Leo says most of his trouble will be with Windows Genuine Advantage, which will think he's installing it on a new computer. He'll have to call Microsoft and let them know he's changed the motherboard. He should also make sure he gets all the drivers he needs before he installs the new motherboard. Then he will install them immediately after booting into safe mode in Windows.
There are two problems with this. First, despite the fact that the computer may be similar to the old one, it's not identical. Drivers are different, so some things may not work. Leo recommends starting in safe mode first, and remove drivers for devices that had changed, then let Windows plug and play new drivers.
Microsoft would say no. The problem is because of Windows Genuine Advantage and the measures Microsoft takes to prevent piracy. If he gets a TechNet membership for $249 a year, he can use Windows on as many PCs as he wants.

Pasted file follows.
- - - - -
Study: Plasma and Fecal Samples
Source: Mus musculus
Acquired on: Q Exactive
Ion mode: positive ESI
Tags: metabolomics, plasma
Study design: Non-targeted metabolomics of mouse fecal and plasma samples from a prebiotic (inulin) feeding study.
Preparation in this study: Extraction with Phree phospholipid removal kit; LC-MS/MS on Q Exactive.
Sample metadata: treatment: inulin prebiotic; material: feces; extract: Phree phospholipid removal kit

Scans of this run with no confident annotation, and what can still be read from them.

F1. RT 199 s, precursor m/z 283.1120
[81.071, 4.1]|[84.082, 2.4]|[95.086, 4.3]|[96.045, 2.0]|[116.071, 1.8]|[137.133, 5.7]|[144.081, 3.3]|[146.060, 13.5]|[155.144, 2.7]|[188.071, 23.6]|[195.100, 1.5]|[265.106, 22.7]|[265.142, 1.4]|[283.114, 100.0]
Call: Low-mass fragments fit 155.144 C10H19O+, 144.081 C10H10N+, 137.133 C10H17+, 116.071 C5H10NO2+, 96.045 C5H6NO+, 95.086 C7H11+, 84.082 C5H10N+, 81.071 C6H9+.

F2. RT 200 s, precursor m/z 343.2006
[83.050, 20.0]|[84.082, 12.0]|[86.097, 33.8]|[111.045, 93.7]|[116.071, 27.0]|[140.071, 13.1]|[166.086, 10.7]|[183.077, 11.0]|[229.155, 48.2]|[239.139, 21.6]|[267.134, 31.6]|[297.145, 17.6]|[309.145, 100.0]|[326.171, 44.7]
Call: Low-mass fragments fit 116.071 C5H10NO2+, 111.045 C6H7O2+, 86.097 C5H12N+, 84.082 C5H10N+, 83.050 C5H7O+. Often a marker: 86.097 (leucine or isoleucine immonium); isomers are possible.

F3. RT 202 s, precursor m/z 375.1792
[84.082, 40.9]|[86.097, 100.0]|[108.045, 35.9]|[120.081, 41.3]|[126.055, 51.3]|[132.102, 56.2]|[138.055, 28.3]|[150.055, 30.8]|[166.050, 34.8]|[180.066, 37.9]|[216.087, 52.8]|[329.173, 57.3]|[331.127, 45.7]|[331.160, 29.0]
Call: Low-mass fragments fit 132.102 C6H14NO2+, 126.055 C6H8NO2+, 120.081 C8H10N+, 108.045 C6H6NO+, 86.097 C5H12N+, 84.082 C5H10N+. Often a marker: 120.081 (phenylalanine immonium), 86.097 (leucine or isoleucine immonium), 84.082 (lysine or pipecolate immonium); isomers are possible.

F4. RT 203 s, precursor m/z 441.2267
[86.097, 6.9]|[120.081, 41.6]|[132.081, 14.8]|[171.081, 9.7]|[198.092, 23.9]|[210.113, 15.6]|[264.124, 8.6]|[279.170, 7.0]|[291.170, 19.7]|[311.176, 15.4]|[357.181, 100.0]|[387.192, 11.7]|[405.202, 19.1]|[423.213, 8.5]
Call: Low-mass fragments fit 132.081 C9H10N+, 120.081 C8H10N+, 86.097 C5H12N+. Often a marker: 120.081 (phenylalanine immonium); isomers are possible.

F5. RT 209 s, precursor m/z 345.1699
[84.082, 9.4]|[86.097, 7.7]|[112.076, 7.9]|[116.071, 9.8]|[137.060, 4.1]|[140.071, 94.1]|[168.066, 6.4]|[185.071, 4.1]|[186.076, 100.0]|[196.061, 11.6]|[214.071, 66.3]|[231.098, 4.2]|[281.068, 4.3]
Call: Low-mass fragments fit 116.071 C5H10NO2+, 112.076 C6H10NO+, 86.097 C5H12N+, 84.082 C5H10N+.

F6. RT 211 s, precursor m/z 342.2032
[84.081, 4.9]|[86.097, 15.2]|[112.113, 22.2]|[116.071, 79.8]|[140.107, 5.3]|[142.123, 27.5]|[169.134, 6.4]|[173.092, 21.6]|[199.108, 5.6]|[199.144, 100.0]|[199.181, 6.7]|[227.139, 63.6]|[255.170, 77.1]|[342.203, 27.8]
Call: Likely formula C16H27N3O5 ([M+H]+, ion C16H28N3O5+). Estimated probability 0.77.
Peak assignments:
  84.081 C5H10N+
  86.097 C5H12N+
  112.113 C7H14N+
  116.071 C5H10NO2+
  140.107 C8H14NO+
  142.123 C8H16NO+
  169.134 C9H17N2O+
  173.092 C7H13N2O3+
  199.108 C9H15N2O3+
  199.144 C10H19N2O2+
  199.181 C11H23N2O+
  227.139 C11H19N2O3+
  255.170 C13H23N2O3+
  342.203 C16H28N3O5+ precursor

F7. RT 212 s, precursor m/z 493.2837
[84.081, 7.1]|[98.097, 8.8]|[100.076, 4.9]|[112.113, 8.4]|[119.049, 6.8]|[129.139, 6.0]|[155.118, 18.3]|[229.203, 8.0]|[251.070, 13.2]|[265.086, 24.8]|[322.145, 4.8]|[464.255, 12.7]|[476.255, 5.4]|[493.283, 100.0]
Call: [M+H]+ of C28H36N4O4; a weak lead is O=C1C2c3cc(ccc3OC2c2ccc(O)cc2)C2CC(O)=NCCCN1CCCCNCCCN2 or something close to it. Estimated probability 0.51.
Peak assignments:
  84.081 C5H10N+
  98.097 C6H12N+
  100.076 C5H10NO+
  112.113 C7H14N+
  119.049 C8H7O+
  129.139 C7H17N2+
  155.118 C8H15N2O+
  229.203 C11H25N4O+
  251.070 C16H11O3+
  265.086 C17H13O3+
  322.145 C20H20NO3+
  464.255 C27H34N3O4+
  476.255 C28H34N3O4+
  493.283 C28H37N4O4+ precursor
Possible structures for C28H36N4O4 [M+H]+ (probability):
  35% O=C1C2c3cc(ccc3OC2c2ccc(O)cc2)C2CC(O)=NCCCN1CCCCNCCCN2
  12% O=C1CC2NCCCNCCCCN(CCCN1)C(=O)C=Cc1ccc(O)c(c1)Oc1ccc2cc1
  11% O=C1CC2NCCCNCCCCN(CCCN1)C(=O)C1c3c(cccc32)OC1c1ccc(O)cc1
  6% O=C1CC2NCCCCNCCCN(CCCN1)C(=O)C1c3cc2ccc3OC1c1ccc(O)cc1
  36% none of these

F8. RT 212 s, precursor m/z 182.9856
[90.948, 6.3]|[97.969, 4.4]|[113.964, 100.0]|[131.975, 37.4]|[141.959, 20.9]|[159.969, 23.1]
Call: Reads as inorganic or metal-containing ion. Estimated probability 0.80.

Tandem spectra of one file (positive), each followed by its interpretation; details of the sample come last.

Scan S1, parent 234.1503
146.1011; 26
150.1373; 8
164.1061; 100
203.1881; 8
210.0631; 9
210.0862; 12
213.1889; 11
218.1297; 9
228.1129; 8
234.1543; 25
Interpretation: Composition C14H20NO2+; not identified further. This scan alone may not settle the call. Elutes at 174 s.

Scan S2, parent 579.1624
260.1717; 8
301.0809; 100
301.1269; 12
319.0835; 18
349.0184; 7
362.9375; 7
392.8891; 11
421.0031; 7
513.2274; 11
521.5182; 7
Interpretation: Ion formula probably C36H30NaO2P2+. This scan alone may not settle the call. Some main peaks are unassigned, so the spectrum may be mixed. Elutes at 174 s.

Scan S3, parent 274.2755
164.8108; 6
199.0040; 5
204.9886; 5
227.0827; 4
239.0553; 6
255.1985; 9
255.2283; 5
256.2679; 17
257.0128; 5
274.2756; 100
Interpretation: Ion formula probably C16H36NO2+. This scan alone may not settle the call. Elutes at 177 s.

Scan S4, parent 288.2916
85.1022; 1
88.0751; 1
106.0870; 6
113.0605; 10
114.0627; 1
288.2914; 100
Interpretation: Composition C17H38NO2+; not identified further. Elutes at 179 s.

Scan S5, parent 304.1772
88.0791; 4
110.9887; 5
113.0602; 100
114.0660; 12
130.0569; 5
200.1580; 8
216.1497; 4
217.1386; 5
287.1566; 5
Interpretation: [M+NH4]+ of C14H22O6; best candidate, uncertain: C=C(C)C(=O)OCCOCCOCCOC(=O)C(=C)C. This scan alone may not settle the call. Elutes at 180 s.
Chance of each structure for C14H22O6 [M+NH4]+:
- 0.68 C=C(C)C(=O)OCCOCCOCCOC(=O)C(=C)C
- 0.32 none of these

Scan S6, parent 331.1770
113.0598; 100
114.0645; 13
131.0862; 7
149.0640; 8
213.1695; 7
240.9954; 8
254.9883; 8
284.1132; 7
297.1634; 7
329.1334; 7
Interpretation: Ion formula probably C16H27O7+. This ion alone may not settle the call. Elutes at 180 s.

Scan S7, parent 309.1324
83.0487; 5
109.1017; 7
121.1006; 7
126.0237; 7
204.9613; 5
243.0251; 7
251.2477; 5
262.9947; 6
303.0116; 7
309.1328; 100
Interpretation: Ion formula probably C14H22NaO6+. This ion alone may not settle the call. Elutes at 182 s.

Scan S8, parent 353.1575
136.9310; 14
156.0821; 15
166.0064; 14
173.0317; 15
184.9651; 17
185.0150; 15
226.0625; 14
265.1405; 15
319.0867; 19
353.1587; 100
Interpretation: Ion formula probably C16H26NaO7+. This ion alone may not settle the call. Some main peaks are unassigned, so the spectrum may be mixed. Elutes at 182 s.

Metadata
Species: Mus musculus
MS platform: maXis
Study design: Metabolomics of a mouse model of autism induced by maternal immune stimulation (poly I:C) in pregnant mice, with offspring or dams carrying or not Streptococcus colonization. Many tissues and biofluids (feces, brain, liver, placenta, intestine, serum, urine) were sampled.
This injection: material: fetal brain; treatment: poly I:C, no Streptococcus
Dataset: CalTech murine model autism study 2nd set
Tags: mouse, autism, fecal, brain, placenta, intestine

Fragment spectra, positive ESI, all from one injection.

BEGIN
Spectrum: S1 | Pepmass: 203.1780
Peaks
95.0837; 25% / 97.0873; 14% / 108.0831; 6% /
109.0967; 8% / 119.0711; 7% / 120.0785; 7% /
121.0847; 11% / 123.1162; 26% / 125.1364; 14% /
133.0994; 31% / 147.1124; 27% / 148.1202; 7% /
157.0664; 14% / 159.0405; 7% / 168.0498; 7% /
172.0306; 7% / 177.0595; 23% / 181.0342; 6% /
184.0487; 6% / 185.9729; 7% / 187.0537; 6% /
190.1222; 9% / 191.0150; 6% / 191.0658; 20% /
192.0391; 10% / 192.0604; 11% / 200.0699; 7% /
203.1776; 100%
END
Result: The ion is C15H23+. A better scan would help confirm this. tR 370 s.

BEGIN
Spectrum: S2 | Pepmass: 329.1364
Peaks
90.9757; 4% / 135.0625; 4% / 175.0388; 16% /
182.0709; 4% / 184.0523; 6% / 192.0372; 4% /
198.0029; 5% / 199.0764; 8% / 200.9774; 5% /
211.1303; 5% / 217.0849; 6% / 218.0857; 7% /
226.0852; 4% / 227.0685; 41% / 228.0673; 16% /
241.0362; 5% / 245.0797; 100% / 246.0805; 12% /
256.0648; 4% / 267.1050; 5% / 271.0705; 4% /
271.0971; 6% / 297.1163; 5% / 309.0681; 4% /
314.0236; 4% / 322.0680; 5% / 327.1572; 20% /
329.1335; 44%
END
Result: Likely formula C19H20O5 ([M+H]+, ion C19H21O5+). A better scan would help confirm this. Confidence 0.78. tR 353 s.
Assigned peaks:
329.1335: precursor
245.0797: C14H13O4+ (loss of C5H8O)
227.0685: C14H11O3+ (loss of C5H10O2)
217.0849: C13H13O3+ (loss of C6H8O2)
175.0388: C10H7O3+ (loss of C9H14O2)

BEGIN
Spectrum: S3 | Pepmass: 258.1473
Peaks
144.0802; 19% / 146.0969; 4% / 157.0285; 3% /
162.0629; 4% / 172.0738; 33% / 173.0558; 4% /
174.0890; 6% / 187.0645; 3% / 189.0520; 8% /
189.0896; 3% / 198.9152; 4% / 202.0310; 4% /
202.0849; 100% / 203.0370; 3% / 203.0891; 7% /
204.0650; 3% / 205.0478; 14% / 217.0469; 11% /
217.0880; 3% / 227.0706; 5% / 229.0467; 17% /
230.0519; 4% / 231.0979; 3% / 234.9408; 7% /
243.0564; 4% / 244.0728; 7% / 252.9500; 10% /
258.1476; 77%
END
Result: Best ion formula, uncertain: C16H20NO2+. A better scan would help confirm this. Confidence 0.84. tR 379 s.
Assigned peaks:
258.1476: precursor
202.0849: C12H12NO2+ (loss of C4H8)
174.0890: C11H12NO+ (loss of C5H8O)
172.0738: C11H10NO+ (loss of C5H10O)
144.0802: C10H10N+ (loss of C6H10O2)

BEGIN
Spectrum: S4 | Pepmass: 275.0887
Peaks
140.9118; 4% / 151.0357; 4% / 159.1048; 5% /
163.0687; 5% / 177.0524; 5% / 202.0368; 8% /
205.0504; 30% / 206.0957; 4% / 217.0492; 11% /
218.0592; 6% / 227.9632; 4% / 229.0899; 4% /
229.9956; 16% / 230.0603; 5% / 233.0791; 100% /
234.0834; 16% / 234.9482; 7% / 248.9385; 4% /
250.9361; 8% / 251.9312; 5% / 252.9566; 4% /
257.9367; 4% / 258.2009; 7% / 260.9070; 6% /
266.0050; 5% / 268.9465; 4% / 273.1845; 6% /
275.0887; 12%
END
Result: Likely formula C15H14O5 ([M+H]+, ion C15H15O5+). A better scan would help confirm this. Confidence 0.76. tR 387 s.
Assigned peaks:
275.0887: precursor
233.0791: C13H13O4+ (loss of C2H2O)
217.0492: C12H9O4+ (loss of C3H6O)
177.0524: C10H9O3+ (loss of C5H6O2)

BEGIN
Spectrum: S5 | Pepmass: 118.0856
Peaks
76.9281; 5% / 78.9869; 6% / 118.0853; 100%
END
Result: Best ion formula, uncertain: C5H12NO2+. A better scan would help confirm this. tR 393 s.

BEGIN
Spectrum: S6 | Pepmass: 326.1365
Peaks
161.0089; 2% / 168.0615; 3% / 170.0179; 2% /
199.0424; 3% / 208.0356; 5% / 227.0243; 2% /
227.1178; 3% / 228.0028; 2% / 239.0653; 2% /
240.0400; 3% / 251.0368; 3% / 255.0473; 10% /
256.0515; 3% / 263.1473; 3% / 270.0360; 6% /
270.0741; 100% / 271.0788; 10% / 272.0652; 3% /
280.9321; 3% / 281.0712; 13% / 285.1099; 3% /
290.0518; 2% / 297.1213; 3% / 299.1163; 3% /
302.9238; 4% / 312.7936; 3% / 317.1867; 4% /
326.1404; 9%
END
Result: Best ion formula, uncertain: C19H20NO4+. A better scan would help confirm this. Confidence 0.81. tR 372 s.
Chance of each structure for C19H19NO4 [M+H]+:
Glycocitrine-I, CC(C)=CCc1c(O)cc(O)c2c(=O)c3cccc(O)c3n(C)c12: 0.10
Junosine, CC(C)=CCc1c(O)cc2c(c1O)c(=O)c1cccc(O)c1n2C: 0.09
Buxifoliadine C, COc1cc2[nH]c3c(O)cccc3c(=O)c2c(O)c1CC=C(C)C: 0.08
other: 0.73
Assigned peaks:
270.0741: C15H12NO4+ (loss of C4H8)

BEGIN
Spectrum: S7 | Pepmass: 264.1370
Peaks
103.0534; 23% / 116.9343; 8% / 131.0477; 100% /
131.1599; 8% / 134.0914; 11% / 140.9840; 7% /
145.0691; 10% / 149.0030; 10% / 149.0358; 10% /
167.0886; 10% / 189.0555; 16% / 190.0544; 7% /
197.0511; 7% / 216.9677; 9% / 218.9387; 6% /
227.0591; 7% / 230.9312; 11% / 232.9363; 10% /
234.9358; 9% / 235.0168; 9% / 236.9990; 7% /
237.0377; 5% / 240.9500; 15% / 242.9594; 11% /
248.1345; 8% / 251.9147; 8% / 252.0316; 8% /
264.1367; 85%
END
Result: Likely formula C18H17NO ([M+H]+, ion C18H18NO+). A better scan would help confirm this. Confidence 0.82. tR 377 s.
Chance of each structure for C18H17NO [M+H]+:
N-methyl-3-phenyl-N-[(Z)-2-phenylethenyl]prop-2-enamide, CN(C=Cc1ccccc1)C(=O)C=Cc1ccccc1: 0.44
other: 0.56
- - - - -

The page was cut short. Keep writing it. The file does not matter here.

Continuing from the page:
No, he shouldn't have to. Generally in these situations, if he were to call Microsoft and tell them that he needs to replace the motherboard and needs his OEM (Original Equipment Manufacturer) version of Windows unlocked, they would do it. Leo says Microsoft's "genuine advantage" has so many false positives (meaning that Windows tells the user their copy is pirated even though it isn't), that Microsoft deals with this on a regular basis.